A new pan-Canadian consortium, Accelerating Clinical Trials (ACT), led by PHRI Senior Scientist PJ Devereaux, has received $39 million from the Clinical Trials Fund of the Canadian Institutes of Health Research (CIHR).
At the announcement yesterday, Devereaux accepted on behalf of his 12 fellow members of the operating committee of ACT, for which PHRI is the host grant institution and the coordinating centre.
In all, McMaster University was awarded $60 million out of the total $131 million from CIHR – the largest such investment in clinical trials in Canada. That includes PHRI Scientist Jason Roberts for his work in cardiogenetics. He and Devereaux are shown here with other CTF recipients at McMaster, with Minister Filomena Tassi and CIHR president Michael Strong.
More about ACT Canada
The ACT consortium’s mission is to elevate Canadian clinical trial performance to the same level of efficiency and speed that exists in some other countries – demonstrated, for example, in the UK on COVID-19 research, says Devereaux, who co-chairs ACT’s operating committee with Guy Rouleau, Director of the Montreal Neurological Institute at McGill University.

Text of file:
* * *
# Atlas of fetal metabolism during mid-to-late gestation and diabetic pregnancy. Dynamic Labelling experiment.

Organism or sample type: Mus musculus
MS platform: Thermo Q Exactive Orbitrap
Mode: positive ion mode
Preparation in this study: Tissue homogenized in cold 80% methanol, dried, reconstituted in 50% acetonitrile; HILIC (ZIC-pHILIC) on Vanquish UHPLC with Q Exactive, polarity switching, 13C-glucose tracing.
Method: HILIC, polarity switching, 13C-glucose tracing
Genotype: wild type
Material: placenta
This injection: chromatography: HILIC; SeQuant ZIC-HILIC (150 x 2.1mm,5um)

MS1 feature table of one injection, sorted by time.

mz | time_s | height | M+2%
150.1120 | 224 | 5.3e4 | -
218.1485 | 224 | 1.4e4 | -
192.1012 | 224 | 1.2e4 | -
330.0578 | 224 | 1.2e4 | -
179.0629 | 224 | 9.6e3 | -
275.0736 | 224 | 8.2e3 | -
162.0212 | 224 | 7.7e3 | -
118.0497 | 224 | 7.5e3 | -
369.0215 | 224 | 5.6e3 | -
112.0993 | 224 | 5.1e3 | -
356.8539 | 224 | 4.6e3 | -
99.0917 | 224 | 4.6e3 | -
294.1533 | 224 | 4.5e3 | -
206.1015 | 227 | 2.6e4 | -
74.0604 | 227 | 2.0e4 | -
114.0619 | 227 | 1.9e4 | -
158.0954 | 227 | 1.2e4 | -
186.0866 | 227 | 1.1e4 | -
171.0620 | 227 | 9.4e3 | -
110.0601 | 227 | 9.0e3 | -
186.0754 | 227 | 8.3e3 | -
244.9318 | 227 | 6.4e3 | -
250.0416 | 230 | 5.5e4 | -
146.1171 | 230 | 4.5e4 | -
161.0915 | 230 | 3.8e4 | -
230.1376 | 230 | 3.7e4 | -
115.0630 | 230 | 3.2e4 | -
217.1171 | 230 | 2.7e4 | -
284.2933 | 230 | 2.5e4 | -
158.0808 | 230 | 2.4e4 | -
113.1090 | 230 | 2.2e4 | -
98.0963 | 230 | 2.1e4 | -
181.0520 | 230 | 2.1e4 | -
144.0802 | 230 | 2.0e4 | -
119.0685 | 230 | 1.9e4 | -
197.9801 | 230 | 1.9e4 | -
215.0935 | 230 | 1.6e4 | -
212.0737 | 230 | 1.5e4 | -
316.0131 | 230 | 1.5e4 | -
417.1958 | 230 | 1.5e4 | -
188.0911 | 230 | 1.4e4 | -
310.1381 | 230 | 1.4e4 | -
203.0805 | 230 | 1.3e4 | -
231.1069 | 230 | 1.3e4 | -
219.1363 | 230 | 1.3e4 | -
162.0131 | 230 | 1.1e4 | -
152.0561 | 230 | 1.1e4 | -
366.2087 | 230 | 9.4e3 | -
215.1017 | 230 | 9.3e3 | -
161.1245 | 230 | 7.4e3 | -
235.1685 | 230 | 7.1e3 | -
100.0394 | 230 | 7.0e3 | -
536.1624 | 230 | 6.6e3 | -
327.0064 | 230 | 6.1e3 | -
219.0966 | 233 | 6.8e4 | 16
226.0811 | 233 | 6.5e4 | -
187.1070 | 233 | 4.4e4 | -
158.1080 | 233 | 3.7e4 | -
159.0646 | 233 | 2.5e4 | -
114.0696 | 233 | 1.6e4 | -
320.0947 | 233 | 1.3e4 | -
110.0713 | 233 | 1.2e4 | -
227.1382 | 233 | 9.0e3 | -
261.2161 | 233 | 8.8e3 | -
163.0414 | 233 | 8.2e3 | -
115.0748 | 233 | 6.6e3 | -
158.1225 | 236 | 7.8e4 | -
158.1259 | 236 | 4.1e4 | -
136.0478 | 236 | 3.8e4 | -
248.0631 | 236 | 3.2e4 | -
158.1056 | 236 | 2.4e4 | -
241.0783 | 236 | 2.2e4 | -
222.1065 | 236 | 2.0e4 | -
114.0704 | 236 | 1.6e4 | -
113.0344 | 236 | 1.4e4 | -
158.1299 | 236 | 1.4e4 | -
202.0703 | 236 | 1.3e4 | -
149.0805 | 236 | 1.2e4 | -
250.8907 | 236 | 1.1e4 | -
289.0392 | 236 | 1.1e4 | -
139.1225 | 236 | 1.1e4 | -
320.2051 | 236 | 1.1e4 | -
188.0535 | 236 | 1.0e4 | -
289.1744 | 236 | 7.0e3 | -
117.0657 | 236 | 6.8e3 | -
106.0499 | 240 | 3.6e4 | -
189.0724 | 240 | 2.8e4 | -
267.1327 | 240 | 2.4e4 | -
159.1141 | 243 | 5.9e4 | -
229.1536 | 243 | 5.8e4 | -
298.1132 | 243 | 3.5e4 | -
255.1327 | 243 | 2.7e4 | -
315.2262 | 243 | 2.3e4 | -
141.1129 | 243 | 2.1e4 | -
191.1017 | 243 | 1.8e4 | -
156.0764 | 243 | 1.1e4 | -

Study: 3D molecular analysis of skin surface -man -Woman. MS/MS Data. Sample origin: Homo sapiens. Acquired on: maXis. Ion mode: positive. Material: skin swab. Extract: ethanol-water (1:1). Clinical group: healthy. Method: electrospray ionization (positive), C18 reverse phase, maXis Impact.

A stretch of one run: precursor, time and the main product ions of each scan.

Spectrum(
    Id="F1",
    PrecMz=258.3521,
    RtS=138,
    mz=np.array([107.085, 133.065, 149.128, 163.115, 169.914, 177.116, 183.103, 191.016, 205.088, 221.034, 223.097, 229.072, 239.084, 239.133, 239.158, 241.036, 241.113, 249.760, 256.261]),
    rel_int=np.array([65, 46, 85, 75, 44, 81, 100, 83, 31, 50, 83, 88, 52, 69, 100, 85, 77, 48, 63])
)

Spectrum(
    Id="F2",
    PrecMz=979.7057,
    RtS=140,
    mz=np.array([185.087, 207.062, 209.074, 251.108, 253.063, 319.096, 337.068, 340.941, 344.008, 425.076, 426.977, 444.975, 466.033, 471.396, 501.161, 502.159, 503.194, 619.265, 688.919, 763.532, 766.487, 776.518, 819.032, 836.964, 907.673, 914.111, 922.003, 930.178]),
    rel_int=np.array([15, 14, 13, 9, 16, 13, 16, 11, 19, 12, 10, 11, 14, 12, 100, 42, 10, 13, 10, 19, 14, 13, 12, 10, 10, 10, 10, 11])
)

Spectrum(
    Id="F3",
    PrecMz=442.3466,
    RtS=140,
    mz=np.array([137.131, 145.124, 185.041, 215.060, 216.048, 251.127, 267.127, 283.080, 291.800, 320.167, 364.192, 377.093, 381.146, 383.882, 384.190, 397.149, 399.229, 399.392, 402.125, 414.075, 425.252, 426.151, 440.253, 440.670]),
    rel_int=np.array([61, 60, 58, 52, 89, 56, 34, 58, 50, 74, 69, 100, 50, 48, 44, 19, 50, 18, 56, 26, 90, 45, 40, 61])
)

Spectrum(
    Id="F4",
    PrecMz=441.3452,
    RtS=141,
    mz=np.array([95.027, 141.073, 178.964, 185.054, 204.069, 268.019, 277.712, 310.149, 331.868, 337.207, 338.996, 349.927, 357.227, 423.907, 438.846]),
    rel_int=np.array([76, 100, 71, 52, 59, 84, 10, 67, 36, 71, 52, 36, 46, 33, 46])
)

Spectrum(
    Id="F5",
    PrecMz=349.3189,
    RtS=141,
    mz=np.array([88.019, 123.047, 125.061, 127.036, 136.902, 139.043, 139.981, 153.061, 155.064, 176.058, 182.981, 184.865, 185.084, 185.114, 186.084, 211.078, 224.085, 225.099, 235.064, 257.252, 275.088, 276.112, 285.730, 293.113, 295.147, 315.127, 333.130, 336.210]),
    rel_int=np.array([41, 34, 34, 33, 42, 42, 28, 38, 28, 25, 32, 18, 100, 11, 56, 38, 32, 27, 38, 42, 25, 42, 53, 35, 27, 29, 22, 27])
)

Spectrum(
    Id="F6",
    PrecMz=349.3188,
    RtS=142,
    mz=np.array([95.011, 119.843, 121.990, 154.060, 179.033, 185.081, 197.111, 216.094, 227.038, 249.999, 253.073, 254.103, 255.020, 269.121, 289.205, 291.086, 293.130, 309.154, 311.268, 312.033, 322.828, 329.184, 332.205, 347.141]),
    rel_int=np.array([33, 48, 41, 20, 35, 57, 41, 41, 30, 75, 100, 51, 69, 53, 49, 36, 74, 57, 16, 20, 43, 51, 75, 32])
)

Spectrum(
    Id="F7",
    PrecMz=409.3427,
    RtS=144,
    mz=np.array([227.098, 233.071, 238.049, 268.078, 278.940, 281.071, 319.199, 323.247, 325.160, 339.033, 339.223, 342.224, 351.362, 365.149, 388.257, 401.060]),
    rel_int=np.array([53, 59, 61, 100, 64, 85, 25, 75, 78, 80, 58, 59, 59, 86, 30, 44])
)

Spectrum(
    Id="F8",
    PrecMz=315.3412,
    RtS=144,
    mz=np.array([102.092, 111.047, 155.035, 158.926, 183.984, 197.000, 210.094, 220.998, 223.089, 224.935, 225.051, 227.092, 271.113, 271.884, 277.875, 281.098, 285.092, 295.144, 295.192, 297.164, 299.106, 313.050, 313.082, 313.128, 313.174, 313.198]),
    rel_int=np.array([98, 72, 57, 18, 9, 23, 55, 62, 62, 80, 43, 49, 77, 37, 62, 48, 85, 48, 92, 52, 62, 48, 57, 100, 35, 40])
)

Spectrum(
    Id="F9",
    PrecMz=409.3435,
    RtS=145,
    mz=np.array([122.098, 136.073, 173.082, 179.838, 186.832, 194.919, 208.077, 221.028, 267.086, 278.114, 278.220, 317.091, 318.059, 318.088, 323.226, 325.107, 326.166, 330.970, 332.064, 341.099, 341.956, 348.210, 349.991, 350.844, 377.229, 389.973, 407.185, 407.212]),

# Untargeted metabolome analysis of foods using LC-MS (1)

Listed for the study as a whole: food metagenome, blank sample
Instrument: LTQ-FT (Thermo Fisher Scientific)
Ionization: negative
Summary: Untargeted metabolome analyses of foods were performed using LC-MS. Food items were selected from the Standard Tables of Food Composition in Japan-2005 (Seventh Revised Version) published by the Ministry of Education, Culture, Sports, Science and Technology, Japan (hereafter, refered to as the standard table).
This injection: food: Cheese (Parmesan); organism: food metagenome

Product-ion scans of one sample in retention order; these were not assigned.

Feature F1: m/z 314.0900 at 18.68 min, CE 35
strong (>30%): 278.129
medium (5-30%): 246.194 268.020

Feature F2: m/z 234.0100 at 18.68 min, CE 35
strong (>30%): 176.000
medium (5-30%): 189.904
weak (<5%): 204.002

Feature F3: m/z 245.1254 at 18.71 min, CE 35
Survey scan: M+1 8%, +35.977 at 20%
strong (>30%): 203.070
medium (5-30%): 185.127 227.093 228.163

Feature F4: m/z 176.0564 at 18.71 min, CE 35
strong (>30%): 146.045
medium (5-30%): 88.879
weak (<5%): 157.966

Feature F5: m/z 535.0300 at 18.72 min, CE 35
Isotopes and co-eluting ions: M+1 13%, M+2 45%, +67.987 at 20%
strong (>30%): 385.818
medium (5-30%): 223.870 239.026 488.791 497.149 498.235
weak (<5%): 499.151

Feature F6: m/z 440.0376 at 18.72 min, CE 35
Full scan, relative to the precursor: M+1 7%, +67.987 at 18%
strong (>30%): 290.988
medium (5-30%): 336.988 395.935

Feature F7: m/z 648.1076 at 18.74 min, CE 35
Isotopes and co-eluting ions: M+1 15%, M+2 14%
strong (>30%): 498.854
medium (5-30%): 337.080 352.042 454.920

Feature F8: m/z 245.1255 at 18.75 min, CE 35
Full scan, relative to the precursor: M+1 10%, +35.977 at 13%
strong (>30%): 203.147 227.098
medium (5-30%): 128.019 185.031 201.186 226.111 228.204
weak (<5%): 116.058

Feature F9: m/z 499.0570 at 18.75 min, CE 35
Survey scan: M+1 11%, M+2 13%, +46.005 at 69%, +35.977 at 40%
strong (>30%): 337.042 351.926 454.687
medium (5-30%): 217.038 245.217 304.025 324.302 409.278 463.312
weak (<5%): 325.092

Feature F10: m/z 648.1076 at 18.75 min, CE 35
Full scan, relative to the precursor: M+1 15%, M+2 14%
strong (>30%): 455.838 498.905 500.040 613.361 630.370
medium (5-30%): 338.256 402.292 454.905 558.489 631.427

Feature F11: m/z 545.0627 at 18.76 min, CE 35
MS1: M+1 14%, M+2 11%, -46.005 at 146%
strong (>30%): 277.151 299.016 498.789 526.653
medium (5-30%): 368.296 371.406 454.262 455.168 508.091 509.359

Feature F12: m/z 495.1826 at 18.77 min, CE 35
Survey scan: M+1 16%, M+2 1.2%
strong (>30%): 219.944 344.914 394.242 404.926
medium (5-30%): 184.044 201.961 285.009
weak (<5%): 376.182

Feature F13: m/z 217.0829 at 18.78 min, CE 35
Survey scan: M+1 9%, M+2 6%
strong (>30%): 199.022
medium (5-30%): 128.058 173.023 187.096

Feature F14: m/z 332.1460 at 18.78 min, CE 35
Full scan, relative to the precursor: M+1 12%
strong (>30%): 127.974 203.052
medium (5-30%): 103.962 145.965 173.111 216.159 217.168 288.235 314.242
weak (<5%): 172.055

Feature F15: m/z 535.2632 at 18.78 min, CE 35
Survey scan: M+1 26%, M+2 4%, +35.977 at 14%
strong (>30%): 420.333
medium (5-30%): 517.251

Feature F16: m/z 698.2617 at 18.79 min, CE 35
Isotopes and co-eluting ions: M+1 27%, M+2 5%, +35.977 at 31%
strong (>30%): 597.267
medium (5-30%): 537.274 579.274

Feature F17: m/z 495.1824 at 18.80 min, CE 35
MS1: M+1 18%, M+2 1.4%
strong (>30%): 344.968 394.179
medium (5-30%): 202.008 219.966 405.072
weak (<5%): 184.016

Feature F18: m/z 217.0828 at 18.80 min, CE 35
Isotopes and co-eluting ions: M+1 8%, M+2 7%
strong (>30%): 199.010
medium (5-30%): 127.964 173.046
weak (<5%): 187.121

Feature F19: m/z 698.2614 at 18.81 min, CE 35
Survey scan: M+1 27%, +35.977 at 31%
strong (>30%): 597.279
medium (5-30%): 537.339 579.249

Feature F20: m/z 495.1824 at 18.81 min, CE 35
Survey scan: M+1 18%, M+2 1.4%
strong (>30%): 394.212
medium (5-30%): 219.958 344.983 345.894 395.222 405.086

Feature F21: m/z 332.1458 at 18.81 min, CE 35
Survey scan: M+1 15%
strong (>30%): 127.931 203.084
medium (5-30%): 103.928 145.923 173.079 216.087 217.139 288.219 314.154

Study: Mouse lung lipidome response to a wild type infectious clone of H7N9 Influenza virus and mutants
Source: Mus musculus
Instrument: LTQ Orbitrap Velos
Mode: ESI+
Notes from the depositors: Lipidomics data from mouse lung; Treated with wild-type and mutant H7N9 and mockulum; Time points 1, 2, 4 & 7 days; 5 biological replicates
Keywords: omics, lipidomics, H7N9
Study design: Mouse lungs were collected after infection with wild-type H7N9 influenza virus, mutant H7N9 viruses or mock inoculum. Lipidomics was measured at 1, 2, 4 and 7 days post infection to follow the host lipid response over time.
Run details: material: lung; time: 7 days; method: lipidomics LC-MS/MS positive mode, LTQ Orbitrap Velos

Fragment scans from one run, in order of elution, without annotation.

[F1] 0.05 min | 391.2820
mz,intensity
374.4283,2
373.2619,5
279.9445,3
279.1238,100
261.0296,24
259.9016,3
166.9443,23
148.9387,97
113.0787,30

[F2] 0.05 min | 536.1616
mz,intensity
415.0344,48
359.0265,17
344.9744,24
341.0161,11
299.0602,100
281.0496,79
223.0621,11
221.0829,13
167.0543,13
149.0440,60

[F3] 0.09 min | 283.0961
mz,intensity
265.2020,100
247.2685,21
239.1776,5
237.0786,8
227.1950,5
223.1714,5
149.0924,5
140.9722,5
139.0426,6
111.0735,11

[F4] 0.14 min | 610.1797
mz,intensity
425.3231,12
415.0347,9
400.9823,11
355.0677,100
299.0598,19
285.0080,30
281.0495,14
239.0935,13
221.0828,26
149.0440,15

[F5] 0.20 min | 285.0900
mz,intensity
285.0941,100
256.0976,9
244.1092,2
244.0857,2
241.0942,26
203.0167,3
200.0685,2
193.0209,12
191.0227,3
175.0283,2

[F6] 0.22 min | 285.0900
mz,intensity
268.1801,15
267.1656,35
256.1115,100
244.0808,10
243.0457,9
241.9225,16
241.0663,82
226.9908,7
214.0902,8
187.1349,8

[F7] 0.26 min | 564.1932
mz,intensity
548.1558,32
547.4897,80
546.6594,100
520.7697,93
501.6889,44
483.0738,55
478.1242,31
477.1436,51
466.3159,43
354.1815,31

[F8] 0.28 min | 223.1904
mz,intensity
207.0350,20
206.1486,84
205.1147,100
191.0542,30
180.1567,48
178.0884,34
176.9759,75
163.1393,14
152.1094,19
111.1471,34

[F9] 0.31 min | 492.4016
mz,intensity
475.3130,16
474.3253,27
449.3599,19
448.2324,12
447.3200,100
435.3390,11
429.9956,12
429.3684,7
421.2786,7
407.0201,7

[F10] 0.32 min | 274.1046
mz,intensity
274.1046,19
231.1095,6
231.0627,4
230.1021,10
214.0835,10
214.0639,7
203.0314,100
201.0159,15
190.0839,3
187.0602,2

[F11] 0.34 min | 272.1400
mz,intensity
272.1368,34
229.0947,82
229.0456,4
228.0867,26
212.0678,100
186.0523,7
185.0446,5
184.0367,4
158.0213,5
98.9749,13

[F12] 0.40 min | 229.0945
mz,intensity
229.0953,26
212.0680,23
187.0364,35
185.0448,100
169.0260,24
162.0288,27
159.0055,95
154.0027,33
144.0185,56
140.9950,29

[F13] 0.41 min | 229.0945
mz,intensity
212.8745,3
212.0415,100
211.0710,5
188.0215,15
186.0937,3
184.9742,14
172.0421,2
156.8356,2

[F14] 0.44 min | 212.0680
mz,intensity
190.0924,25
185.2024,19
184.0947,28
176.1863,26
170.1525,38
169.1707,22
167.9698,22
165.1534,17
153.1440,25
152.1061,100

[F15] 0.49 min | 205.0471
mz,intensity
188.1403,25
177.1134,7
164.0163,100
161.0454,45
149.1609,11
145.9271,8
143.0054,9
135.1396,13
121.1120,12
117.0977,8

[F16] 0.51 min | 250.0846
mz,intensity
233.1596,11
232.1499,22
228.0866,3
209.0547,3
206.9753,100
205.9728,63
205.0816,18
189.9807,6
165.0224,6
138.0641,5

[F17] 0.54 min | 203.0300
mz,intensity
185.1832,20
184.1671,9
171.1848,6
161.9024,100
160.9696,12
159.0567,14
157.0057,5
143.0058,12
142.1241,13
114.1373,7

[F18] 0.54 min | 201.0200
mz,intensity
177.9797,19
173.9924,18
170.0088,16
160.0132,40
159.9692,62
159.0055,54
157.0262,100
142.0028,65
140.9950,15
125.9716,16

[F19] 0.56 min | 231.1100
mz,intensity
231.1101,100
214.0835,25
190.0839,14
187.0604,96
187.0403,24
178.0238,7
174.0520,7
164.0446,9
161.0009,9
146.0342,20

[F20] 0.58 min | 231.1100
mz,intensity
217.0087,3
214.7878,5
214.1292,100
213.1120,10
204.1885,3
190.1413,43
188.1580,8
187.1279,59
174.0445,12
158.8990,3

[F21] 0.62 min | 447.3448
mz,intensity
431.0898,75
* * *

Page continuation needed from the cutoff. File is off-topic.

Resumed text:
Devereaux notes there are many bottlenecks hindering clinical trial processes in Canada, and the ACT consortium will lead collaboration across member networks to: establish resource and data sharing policies; increase efficiencies in research and related processes (including, but not limited to ethics review, contracts, common protocols, developing applications for trial funding, and supporting consistent and valid patient-oriented outcomes); and streamline knowledge mobilization mechanisms.
Another aspect of ACT’s mission is to engage more Canadians, and a wider range of Canadians of all walks of life and parts of the country, in clinical trials. As Devereaux explains, “there is a dramatically different likelihood of a family in downtown Toronto having access to participate in a clinical trial compared to, for example, my parents living in Cape Breton having access.
The ACT consortium will use an equity, diversity, and inclusion (EDI) approach – representative of different sex and genders, socioeconomics and ethnicities – and a ‘lifecycle’ approach to include children, older adults, and pregnant people, as well as populations often underserved by clinical trials such as Indigenous Peoples in Canada.
“We want to thank the Canadian government for the way they’ve stepped up to reinvest in clinical trials and Canadian biotechnology since COVID,” says Devereaux, “so we can ensure that when the next pandemic happens, Canada is no longer dependent on the rest of the world to find solutions.”